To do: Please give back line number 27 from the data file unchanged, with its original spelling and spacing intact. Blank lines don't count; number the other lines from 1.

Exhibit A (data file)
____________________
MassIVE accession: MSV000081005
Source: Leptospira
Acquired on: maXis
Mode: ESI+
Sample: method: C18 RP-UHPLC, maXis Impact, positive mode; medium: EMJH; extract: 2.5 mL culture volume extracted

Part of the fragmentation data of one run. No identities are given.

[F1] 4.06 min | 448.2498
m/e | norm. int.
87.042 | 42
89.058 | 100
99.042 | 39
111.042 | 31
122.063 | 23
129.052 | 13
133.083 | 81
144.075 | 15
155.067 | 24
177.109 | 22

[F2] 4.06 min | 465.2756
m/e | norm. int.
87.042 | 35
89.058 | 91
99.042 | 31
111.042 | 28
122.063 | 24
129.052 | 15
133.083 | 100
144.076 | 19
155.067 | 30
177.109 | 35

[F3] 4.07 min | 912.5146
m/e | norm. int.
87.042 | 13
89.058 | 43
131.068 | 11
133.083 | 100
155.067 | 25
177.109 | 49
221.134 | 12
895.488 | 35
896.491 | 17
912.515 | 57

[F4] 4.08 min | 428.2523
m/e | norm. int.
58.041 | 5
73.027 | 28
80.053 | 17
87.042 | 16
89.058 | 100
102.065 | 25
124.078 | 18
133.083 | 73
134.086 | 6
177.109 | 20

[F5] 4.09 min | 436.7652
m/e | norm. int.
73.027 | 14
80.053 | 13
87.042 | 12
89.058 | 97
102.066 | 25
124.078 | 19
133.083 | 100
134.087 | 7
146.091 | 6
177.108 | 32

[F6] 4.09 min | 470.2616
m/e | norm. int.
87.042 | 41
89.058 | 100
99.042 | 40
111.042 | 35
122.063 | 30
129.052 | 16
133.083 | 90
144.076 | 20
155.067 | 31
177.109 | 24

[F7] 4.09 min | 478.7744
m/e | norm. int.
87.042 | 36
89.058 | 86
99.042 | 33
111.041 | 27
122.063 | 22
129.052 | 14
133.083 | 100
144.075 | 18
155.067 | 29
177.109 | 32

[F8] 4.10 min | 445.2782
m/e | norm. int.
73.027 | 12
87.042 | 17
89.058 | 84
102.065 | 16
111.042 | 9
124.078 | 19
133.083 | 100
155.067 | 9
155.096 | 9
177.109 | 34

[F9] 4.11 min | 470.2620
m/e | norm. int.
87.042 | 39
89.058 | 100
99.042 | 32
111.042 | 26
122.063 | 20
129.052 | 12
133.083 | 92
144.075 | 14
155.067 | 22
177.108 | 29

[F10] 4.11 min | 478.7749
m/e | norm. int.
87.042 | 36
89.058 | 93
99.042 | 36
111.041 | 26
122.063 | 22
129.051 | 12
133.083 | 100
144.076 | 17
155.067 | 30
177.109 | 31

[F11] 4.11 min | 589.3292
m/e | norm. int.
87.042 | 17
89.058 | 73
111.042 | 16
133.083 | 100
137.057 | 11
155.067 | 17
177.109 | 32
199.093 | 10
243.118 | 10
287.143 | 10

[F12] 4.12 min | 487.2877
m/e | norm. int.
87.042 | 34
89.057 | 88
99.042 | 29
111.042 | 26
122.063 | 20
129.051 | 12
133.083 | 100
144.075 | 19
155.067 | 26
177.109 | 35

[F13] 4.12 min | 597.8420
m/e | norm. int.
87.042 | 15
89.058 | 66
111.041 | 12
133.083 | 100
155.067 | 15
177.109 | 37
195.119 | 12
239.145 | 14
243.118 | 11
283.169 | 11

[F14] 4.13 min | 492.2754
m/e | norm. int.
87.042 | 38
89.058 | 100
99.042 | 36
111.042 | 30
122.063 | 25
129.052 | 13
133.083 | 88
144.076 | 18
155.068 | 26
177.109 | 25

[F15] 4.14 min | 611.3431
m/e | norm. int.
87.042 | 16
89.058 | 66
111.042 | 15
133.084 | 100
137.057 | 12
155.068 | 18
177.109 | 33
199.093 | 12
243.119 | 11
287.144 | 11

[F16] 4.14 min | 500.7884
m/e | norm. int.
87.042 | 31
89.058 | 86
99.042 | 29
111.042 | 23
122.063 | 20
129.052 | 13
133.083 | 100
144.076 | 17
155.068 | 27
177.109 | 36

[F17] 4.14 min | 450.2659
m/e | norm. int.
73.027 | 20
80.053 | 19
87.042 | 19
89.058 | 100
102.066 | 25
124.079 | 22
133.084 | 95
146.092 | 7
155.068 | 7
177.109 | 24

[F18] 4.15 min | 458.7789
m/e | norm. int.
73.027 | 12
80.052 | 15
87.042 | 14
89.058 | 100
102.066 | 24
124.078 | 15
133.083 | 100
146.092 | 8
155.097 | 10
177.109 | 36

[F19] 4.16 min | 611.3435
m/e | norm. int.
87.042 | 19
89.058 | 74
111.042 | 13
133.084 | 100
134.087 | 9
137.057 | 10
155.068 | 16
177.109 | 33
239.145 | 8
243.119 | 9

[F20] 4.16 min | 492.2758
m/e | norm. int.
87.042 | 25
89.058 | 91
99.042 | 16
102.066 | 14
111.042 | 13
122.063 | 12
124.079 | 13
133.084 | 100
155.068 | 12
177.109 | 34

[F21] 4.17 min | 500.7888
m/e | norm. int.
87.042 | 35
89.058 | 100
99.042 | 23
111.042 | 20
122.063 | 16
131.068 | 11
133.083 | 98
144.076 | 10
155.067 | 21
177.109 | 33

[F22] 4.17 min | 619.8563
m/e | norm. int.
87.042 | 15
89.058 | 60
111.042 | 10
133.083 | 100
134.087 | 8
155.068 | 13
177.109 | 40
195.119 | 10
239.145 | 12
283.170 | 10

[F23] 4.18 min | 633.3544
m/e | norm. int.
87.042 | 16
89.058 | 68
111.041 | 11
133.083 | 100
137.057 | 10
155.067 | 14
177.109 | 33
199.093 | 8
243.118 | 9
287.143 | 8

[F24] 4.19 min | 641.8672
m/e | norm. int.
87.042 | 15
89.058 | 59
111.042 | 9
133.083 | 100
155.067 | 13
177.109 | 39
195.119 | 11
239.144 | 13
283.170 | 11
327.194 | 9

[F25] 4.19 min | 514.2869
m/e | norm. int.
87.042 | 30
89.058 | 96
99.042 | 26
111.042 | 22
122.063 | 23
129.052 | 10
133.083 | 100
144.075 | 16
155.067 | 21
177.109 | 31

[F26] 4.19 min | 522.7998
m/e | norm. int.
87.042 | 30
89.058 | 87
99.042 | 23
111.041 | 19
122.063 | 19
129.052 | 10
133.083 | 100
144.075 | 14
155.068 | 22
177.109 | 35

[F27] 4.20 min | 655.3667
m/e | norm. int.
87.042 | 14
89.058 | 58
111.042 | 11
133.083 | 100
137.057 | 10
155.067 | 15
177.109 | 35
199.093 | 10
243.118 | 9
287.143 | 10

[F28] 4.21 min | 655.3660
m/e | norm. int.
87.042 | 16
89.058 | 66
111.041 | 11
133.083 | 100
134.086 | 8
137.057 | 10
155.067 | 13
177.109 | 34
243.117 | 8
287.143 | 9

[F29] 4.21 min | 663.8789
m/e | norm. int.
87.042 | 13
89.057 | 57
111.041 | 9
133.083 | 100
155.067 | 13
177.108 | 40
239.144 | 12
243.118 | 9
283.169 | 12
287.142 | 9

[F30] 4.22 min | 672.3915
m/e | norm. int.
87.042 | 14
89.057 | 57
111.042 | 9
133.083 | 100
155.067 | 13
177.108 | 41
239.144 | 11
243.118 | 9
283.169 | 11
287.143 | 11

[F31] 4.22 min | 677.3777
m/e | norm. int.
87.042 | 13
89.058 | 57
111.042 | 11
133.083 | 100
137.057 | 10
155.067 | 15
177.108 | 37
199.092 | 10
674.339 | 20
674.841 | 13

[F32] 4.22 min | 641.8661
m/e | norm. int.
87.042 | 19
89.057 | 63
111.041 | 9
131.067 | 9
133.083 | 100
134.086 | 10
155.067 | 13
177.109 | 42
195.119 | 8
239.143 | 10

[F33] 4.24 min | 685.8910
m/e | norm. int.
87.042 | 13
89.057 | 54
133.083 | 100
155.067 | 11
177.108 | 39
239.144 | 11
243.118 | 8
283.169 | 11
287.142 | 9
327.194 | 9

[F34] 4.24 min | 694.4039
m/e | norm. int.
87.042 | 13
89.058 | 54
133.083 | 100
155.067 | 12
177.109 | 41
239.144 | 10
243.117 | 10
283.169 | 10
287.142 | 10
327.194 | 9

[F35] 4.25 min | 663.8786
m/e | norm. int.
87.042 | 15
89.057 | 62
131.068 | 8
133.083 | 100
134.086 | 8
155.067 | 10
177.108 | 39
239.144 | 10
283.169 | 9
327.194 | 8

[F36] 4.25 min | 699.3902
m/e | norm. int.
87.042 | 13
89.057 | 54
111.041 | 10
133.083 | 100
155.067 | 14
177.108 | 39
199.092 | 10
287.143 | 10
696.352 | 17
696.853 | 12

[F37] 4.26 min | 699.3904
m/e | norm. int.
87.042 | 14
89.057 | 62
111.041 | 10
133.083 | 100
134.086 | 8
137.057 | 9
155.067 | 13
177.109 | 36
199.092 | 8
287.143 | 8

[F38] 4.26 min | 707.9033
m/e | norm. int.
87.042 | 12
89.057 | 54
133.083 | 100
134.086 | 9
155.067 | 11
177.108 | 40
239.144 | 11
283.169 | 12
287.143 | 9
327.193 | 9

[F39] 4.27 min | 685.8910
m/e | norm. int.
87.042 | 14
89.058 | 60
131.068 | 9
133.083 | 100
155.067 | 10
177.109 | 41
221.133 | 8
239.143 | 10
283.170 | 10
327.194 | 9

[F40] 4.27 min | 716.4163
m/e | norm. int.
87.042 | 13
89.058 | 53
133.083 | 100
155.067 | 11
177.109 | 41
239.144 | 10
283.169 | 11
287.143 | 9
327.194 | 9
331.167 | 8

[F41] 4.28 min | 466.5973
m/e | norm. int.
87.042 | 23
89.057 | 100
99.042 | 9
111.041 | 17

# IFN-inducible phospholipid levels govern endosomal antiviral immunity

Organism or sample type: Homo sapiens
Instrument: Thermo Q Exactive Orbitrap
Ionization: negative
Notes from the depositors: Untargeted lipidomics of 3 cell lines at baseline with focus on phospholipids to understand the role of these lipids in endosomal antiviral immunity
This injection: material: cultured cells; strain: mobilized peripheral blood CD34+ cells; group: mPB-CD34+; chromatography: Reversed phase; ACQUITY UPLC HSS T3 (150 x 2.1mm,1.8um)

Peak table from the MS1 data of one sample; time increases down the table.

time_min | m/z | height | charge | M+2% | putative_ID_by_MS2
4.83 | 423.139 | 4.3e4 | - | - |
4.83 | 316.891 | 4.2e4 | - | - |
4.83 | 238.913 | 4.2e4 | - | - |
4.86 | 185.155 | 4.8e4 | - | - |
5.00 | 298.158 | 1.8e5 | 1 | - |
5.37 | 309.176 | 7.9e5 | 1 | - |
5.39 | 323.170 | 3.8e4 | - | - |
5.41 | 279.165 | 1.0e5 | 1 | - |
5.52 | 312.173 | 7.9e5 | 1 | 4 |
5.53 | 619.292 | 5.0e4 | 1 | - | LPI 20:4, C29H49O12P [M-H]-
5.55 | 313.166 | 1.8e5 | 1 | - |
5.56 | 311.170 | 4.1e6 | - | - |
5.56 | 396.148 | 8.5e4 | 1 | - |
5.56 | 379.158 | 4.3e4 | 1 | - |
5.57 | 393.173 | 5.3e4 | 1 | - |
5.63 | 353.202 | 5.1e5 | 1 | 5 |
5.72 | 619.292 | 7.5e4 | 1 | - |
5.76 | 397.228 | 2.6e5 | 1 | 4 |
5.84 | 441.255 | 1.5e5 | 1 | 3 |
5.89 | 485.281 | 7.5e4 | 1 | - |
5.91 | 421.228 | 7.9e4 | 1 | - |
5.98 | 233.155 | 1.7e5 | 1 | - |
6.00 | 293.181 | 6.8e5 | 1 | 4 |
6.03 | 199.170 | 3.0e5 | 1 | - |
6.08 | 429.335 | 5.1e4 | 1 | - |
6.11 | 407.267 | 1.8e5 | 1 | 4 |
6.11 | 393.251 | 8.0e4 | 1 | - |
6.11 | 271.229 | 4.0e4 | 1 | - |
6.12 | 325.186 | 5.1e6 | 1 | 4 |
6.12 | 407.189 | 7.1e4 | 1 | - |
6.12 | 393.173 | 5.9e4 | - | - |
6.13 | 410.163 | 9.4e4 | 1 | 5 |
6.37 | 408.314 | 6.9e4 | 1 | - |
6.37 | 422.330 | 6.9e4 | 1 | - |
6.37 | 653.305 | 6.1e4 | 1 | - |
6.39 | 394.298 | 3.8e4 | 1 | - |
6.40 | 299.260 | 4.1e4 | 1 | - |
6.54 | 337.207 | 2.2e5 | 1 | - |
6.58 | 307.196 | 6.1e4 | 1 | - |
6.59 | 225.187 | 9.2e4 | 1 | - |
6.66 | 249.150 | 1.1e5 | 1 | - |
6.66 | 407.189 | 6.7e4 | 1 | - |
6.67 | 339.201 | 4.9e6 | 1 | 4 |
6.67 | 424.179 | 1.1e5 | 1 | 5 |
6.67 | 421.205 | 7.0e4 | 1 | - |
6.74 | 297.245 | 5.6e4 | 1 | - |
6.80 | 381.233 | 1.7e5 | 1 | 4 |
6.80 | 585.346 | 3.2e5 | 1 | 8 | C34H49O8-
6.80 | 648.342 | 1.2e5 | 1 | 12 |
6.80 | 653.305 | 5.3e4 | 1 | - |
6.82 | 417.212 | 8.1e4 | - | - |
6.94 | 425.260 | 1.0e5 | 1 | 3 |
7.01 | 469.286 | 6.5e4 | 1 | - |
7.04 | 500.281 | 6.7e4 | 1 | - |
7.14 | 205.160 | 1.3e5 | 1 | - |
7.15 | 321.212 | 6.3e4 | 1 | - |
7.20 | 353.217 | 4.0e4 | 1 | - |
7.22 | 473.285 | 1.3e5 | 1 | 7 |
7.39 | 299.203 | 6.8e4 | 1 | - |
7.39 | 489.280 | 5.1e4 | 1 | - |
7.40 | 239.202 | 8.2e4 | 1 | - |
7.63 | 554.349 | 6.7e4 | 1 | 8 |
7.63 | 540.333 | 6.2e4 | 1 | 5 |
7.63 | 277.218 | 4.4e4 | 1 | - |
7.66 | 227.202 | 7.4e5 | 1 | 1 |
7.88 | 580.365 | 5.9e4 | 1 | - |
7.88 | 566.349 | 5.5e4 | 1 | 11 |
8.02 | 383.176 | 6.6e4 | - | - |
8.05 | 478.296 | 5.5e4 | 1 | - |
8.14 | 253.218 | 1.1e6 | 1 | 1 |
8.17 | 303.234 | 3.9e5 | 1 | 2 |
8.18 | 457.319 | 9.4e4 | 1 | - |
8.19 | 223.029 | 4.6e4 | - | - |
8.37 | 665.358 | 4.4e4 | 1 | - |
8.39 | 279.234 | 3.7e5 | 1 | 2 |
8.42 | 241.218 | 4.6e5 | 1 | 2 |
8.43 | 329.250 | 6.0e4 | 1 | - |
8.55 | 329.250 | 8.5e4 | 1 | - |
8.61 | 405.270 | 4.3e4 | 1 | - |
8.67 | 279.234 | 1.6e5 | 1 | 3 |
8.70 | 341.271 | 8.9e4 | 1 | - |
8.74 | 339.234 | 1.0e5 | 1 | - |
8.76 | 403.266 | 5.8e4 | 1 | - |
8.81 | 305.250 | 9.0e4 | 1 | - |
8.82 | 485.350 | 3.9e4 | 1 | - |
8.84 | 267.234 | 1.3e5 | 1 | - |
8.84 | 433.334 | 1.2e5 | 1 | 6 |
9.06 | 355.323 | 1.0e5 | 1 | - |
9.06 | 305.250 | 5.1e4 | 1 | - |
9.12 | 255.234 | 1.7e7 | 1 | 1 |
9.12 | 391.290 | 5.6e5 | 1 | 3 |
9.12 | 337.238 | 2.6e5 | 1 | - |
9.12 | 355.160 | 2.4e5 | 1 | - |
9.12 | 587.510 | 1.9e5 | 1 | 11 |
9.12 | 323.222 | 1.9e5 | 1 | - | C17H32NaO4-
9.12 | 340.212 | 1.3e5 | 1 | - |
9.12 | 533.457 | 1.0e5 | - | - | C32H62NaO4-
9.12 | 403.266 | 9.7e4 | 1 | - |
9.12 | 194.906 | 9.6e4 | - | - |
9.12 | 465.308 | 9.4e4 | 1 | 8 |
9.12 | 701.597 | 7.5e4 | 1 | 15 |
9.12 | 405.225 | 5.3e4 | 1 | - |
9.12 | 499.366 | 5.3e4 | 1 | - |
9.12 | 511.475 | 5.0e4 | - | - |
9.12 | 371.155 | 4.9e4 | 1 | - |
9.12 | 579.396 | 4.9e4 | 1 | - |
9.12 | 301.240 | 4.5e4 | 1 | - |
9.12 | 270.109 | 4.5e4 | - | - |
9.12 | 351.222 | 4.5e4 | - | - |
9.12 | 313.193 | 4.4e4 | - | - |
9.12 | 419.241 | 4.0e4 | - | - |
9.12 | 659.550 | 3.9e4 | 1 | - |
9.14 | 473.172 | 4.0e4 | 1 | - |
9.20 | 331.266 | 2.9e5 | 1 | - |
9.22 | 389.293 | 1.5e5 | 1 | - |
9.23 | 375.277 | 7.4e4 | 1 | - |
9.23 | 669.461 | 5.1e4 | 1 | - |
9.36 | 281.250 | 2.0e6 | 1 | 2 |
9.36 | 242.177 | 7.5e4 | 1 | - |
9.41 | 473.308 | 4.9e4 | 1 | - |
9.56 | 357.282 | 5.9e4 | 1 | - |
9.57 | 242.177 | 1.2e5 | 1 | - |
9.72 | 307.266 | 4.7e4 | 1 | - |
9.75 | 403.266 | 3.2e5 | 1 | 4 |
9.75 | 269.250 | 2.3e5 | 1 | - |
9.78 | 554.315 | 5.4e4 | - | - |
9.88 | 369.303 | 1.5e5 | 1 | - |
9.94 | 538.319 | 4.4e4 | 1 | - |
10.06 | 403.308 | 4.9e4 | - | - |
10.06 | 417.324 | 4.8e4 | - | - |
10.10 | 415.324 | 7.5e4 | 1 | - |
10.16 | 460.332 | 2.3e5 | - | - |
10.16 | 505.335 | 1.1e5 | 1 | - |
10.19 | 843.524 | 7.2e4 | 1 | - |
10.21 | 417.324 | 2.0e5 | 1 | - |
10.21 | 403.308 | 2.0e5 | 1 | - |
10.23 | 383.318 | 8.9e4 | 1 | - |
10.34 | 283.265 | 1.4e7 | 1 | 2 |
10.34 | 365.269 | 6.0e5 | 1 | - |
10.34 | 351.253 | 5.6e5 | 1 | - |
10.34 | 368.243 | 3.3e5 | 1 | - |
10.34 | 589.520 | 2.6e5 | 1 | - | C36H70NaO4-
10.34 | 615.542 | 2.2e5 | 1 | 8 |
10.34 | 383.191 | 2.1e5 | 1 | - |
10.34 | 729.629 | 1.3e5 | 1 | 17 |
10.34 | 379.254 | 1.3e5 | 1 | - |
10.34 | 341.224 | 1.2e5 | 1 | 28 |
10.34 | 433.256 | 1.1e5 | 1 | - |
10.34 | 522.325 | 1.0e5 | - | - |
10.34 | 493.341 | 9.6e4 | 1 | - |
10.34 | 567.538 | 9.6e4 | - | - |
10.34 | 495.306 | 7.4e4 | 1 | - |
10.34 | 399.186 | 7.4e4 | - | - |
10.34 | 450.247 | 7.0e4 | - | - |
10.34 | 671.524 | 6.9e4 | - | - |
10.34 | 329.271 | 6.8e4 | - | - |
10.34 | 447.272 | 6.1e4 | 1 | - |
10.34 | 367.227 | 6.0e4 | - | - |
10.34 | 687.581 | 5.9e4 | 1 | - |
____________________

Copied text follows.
133.083 | 100